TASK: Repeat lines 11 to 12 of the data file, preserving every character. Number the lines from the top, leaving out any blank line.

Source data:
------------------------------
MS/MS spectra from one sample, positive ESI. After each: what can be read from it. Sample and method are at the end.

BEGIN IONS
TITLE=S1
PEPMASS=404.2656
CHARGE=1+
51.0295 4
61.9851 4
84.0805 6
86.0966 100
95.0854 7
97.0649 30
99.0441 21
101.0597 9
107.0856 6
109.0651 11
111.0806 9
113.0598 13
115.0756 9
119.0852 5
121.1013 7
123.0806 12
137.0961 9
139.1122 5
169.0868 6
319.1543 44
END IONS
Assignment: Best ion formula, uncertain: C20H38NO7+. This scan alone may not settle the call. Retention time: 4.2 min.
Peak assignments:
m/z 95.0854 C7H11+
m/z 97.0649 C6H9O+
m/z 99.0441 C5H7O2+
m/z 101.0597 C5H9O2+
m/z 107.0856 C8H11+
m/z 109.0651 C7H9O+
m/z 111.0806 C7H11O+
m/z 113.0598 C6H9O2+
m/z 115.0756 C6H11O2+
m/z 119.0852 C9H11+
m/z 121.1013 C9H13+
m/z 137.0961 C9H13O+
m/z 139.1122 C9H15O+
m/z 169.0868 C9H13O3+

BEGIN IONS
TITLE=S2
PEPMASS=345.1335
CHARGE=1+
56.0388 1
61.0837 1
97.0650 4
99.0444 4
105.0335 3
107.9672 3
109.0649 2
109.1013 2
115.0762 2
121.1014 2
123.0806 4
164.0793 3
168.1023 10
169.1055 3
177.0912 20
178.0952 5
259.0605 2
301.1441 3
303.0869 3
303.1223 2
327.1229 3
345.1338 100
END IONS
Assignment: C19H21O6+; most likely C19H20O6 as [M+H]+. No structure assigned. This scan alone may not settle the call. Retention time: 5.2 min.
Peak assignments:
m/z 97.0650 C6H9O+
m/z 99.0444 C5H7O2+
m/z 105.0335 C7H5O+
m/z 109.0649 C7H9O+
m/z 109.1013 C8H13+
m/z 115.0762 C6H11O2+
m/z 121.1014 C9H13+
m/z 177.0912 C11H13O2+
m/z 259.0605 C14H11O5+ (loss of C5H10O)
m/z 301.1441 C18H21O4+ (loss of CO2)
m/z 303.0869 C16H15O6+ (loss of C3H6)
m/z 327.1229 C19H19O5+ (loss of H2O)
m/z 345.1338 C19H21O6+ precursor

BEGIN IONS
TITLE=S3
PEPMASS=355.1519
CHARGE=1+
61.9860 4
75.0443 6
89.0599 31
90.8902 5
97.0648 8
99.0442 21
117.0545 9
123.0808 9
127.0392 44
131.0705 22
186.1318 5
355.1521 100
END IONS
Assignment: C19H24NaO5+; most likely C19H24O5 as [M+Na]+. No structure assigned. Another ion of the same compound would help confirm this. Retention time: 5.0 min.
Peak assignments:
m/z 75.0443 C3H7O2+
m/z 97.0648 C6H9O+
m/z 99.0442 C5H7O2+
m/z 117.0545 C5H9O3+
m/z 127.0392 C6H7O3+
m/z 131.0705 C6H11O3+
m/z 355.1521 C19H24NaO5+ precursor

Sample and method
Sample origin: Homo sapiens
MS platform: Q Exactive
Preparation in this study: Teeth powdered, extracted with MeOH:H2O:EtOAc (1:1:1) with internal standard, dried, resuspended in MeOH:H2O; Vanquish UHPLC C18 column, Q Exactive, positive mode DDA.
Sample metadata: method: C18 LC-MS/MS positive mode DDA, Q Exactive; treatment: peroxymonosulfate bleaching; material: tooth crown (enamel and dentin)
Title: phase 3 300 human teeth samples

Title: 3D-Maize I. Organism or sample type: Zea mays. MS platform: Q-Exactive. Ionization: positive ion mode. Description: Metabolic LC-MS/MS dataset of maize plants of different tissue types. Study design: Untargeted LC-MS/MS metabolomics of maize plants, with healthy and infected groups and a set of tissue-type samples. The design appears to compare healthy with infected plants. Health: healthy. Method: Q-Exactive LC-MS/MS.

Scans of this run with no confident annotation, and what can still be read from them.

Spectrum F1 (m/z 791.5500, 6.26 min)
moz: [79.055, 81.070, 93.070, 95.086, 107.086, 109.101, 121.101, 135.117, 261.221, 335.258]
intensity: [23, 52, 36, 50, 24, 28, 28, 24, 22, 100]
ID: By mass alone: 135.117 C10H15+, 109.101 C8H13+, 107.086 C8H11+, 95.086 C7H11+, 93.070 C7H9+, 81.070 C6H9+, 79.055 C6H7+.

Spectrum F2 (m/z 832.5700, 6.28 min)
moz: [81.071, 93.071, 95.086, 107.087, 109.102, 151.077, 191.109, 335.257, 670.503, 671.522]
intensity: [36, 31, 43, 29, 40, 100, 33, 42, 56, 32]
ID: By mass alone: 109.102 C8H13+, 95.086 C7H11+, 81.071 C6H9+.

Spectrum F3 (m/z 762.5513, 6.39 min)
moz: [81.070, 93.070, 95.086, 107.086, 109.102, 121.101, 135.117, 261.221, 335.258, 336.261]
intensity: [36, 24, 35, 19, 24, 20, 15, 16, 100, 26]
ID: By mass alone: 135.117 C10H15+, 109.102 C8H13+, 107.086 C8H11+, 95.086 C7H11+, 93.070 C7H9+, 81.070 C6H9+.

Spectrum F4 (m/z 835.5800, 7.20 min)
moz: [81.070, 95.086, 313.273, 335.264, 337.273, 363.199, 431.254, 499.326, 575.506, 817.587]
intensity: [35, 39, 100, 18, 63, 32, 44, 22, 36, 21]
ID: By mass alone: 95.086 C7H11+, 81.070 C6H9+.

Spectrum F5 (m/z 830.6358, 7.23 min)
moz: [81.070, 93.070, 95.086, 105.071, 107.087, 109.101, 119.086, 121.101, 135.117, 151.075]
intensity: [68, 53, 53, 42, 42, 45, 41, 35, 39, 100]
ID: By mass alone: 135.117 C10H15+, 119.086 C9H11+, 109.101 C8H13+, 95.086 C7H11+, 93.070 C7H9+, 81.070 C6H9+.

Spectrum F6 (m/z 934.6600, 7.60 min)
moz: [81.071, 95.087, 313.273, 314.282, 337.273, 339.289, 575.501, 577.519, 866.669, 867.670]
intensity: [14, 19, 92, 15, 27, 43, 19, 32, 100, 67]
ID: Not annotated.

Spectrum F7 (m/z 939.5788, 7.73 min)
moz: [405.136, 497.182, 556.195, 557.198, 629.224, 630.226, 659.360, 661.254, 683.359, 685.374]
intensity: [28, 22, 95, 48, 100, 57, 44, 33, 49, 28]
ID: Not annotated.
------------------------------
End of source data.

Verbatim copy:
97.0649 30
99.0441 21